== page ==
Thanks to the handset's accelerometer (a fancy word for motion sensor), the iPhone's display orientation will adjust automatically when you flip the iPhone on its side while using the music and video players and the Internet browser. Also, a proximity sensor turns off the display automatically when you lift the iPhone to your ear for a conversation. All three are very cool. We wish, however, that you could change the sleep time on the display. It goes dark after a short 30 seconds, and you must unlock it using the onscreen slide bar.

Bluetooth and wireless
The iPhone offers a full range of wireless functionality with support for Wi-Fi and Bluetooth connectivity. The Wi-Fi compatibility is especially welcome, and a feature that's absent on far too many smart phones. When you're browsing the Web, the iPhone automatically searches for the nearest Internet hot spot. Bluetooth 2.0 is also on board, which delivers faster transmission and a longer range than Bluetooth 1.2. You also get a range of profiles including file transfer, but an A2dP stereo Bluetooth profile is not among them--another item that's not necessary but would be nice to have.

Though Apple CEO Steve Jobs has explained the iPhone's lack of 3G support by saying the chipsets take up too much room and drain too much battery, we'd like the option anyway. Yes, the Wi-Fi network is great when you can get it, but AT&T's EDGE network just doesn't cut it for all other surfing. EDGE Web browsing is so slow, it almost ruins the pretty Web interface. More on this to come.

Safari browser
The Safari browser really sets the iPhone apart from the cell phone crowd. Rather than trudging through stripped-down WAP pages with limited text and graphics, the browser displays Web pages in their true form. It's a completely and surprisingly satisfying experience to see real Web pages on a screen of this size. Our only regret is that the browser does not support Flash or Java. To pan around a page, just swipe your finger across the display, and the page moves accordingly. Tap your finger on a link to open a new page and double-tap your finger to zoom in and zoom back out. You can use the arrows on the bottom of the display to move back and forth, while a multifunction button at the bottom of the display lets you open new pages and flick among them.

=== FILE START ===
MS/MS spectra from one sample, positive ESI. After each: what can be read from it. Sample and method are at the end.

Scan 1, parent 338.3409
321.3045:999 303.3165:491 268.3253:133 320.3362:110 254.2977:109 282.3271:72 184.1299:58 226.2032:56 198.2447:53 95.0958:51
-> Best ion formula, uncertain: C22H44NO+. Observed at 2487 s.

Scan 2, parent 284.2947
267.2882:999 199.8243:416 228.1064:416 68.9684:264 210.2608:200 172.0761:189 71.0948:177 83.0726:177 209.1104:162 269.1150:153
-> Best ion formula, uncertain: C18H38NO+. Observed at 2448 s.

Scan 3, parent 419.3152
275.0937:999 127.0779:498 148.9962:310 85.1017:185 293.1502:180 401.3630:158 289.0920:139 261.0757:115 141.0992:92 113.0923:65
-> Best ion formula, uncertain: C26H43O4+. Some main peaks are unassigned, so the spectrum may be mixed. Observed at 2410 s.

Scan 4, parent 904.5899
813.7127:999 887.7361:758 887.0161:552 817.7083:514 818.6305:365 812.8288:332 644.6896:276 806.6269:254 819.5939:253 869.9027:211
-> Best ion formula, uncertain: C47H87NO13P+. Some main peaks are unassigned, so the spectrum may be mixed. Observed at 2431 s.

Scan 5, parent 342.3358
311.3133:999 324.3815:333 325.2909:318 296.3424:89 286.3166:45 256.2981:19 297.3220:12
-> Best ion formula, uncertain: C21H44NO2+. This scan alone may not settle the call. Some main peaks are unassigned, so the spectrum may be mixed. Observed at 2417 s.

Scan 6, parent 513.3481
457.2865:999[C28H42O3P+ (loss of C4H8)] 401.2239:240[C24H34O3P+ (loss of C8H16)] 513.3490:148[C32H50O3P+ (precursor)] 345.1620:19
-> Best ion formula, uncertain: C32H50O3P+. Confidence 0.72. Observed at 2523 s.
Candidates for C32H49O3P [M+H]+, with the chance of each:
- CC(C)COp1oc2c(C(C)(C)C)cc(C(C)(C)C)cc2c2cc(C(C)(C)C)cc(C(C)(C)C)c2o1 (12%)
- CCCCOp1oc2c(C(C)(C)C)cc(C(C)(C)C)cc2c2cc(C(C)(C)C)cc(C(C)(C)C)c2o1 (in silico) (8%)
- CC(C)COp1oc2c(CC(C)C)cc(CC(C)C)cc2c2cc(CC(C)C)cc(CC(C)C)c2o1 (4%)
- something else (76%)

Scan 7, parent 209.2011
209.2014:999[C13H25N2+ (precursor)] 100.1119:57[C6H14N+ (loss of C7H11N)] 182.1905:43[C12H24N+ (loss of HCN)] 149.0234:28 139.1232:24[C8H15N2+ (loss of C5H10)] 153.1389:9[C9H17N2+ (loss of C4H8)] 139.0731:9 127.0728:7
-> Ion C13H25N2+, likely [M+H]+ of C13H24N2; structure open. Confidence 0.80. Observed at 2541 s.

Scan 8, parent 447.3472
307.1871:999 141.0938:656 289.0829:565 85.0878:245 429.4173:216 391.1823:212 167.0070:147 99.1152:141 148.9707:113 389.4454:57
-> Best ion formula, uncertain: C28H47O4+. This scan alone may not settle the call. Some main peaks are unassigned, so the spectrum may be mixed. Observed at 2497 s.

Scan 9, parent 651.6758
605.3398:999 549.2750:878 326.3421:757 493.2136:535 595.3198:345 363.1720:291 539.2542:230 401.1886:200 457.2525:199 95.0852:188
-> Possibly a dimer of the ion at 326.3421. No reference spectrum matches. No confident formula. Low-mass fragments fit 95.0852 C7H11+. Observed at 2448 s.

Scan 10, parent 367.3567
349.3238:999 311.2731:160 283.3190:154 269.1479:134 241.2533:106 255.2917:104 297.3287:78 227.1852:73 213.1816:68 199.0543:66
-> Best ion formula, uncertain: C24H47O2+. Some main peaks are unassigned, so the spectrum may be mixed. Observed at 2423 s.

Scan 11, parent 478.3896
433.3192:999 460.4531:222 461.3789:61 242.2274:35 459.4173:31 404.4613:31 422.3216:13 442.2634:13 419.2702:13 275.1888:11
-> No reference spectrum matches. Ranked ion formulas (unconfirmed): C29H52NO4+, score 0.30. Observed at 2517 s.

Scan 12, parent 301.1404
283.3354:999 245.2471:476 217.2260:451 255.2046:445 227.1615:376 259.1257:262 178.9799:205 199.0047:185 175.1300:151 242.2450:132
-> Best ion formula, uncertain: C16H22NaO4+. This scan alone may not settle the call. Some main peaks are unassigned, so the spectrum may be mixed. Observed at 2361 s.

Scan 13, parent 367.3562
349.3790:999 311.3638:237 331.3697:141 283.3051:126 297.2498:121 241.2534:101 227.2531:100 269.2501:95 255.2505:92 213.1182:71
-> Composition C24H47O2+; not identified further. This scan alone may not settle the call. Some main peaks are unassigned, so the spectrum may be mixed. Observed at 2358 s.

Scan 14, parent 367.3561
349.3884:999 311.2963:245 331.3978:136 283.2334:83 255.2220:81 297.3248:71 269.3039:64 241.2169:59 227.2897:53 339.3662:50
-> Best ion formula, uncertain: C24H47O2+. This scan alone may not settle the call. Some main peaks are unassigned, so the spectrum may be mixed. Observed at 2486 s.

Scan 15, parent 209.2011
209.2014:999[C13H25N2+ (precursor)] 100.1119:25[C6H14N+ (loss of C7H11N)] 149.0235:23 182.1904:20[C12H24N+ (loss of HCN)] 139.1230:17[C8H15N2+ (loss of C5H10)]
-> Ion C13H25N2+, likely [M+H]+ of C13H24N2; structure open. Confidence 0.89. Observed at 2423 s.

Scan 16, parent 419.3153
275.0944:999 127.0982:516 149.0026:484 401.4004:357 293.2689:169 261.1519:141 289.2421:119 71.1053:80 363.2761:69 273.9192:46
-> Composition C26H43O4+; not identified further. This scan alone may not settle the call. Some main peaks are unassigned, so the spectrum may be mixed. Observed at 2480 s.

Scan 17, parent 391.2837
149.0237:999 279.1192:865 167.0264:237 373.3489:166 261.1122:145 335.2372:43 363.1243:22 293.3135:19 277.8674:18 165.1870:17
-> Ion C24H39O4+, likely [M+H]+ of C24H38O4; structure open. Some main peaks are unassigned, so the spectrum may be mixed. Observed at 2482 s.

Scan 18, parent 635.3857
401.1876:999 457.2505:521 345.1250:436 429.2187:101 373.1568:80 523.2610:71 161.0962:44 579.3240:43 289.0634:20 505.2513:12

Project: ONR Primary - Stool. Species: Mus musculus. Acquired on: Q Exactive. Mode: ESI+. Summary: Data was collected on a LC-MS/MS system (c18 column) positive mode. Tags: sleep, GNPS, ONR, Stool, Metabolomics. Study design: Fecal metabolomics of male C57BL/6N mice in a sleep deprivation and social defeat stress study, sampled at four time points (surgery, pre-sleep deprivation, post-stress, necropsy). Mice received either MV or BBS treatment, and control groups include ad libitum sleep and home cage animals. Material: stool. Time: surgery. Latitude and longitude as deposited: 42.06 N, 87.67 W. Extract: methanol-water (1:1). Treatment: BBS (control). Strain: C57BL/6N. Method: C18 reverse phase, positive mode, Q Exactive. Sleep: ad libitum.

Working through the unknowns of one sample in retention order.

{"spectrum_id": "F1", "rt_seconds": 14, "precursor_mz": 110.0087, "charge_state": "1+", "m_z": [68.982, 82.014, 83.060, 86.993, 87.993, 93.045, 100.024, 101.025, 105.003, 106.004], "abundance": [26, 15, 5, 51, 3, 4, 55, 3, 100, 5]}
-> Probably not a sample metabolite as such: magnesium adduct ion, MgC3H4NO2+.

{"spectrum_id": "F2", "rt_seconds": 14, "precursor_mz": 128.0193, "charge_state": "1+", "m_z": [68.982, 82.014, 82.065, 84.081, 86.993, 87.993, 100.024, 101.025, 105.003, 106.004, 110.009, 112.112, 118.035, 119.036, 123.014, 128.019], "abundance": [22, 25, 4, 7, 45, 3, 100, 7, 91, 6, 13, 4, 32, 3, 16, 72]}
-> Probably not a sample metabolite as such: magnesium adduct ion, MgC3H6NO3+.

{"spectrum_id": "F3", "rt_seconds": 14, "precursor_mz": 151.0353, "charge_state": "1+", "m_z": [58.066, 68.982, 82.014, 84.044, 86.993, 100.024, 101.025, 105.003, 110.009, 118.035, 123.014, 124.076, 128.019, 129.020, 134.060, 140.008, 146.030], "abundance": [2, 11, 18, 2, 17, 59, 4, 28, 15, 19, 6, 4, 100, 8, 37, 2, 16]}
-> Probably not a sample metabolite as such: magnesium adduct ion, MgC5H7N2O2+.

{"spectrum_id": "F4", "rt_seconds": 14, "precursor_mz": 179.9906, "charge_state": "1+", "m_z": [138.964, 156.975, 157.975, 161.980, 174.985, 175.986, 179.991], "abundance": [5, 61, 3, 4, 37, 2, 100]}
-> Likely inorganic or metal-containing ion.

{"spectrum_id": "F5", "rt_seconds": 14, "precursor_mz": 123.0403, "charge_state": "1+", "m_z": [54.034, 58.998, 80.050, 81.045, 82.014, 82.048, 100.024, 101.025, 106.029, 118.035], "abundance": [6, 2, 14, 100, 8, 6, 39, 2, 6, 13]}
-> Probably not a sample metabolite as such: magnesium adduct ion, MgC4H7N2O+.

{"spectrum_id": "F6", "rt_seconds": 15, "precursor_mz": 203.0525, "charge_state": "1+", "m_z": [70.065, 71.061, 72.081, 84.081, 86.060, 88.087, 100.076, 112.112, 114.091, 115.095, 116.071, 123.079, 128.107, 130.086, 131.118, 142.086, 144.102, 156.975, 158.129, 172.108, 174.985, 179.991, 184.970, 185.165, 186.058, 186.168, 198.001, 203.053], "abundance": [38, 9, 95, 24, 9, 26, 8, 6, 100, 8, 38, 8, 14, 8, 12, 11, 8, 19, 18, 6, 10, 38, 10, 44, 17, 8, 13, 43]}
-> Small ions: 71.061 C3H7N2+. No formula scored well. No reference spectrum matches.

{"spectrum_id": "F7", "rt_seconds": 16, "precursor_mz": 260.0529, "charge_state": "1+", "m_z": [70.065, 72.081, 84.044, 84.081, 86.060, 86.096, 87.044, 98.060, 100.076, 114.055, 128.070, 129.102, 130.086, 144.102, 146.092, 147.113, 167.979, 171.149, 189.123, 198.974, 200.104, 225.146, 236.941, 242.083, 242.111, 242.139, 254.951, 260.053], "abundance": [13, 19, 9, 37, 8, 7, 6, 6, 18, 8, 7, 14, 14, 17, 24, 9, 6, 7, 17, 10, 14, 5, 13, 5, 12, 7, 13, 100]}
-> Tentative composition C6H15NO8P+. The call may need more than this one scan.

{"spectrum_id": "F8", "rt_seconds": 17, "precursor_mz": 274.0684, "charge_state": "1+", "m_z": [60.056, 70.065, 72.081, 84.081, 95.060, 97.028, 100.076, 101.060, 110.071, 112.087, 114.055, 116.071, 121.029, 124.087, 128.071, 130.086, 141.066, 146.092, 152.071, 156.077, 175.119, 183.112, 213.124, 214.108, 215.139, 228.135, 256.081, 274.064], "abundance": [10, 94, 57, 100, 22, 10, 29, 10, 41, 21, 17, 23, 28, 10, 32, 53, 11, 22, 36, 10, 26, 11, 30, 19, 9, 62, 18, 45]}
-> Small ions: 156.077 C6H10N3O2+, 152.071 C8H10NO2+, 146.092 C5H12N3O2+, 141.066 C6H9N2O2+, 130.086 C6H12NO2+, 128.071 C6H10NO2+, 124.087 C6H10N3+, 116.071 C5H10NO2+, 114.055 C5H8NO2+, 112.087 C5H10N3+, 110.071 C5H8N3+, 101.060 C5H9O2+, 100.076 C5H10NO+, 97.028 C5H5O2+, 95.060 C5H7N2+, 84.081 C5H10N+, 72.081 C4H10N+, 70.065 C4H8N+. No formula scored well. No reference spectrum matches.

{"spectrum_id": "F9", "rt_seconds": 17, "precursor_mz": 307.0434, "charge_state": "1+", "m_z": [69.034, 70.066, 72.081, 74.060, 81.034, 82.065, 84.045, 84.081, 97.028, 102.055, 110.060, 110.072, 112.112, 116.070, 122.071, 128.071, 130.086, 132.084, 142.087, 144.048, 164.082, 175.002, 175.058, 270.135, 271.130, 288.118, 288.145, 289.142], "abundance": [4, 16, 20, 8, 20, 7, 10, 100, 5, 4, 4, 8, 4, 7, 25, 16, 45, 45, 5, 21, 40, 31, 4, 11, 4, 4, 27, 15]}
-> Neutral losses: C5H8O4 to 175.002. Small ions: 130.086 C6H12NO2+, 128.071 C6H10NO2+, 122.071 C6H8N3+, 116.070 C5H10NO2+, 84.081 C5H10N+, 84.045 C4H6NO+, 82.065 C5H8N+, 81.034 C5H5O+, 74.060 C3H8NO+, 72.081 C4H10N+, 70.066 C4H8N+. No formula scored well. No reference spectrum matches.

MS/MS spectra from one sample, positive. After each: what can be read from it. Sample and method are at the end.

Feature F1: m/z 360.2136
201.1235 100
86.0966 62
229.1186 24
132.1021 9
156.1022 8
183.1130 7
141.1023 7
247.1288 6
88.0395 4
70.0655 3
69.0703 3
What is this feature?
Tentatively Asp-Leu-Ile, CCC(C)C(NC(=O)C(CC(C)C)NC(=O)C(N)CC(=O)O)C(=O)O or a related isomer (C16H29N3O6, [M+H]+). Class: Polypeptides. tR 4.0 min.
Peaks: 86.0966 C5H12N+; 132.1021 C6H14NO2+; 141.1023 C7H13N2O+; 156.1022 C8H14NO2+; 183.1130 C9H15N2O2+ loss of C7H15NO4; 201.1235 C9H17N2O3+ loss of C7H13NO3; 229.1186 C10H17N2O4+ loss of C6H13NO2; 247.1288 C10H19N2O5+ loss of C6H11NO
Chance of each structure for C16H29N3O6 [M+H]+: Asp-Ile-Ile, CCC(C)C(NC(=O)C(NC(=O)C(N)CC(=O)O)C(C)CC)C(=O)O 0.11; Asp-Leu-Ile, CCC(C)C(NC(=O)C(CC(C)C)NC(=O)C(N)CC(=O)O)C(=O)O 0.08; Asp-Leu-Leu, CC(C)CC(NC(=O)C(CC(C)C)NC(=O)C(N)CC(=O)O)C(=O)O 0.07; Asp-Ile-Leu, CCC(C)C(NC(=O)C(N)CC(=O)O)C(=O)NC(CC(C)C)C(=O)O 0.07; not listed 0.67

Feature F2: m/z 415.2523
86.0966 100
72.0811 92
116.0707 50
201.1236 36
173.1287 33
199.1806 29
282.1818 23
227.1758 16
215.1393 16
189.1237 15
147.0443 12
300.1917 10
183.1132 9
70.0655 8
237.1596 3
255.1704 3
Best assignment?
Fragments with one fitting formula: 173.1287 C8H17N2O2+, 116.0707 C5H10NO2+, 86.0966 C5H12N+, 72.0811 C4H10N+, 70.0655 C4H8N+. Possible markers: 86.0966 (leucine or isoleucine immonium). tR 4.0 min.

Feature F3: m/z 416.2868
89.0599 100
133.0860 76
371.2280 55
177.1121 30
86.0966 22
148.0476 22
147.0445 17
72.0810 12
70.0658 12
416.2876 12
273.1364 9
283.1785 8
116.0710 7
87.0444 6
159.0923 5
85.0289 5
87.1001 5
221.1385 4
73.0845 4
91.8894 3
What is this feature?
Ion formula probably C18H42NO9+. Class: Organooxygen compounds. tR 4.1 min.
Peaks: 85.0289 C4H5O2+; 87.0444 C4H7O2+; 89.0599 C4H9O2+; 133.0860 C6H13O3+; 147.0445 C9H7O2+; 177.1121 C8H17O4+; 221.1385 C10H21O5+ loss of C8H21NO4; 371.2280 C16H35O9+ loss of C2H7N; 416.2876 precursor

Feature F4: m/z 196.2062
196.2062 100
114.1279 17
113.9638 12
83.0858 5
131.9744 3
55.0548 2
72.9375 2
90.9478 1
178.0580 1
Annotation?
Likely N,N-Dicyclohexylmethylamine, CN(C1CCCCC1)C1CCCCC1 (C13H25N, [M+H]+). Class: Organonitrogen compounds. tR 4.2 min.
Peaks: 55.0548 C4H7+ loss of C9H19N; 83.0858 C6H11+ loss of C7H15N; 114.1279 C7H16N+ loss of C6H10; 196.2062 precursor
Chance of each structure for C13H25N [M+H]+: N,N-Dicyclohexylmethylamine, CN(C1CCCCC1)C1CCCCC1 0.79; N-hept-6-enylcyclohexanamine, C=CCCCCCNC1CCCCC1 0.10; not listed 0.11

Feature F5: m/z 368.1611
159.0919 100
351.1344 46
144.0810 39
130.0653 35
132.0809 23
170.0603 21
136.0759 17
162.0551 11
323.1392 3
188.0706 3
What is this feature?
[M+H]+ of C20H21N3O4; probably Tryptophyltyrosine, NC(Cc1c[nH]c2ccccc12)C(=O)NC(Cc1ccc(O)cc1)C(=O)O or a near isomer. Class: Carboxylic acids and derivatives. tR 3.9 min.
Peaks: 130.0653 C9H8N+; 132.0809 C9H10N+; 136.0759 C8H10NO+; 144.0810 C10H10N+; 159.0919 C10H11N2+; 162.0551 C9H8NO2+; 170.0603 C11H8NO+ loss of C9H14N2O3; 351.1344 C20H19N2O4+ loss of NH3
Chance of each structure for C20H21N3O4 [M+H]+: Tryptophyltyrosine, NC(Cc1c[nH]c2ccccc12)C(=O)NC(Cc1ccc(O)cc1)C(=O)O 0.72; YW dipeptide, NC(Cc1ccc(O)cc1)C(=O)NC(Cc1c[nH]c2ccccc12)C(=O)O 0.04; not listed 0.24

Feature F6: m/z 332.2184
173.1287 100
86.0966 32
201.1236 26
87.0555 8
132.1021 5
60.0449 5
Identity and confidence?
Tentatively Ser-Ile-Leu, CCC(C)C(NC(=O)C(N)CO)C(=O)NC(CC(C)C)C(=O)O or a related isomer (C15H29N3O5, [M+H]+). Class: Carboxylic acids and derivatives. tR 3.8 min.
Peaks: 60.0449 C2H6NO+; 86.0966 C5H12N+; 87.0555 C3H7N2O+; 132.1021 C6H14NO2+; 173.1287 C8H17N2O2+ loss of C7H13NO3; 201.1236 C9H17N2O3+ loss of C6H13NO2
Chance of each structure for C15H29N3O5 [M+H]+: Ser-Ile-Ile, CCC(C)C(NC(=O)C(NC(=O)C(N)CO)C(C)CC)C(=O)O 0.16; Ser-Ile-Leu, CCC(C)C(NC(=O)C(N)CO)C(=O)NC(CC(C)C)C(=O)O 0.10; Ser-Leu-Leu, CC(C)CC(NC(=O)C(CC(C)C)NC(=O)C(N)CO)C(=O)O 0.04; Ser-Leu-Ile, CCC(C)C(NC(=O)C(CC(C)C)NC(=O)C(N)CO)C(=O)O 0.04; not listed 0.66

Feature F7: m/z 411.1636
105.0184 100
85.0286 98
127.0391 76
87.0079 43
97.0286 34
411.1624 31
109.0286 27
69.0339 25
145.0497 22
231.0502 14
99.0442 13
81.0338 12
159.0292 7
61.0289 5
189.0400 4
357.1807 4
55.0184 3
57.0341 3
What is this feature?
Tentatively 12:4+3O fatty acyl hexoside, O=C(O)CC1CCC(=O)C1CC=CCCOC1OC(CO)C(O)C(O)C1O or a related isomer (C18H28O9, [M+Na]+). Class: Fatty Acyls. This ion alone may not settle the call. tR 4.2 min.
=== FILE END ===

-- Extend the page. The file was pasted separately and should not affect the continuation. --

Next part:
Google search is the iPhone's default search tool, but you can use Yahoo search as well. When searching for information or typing URLs, you use the onscreen keyboard. It's just like typing an e-mail except that the space bar is replaced with Web-appropriate language like ".com" and a slash. That's a nice touch.

Browser speed
We tested the Safari browser using the iPhone's Wi-Fi over iPhone-tool.com's internal network. Web pages loaded in about five seconds, though sites with heavy graphics took longer. It was a smooth experience overall, though it not quite as zippy as we had hoped. That could be due to iPhone-tool.com's network, so we're going to test more hot spots over the next few days. When not using Wi-Fi, you're stuck with AT&T's EDGE network, which is just too slow to render the lovely Safari interface enjoyable. With speeds in the 50-to-90Kbps range, it reminded us of a dial-up browser. We'll try it again in more places as well.

Battery life
The Apple iPhone has a rated battery life of eight hours talk time, 24 hours of music playback, seven hours of video playback, and six hours on Internet use. The promised standby time is 10.4 days. According to the FCC, the iPhone has a digital SAR rating of 0.974 watts per kilogram.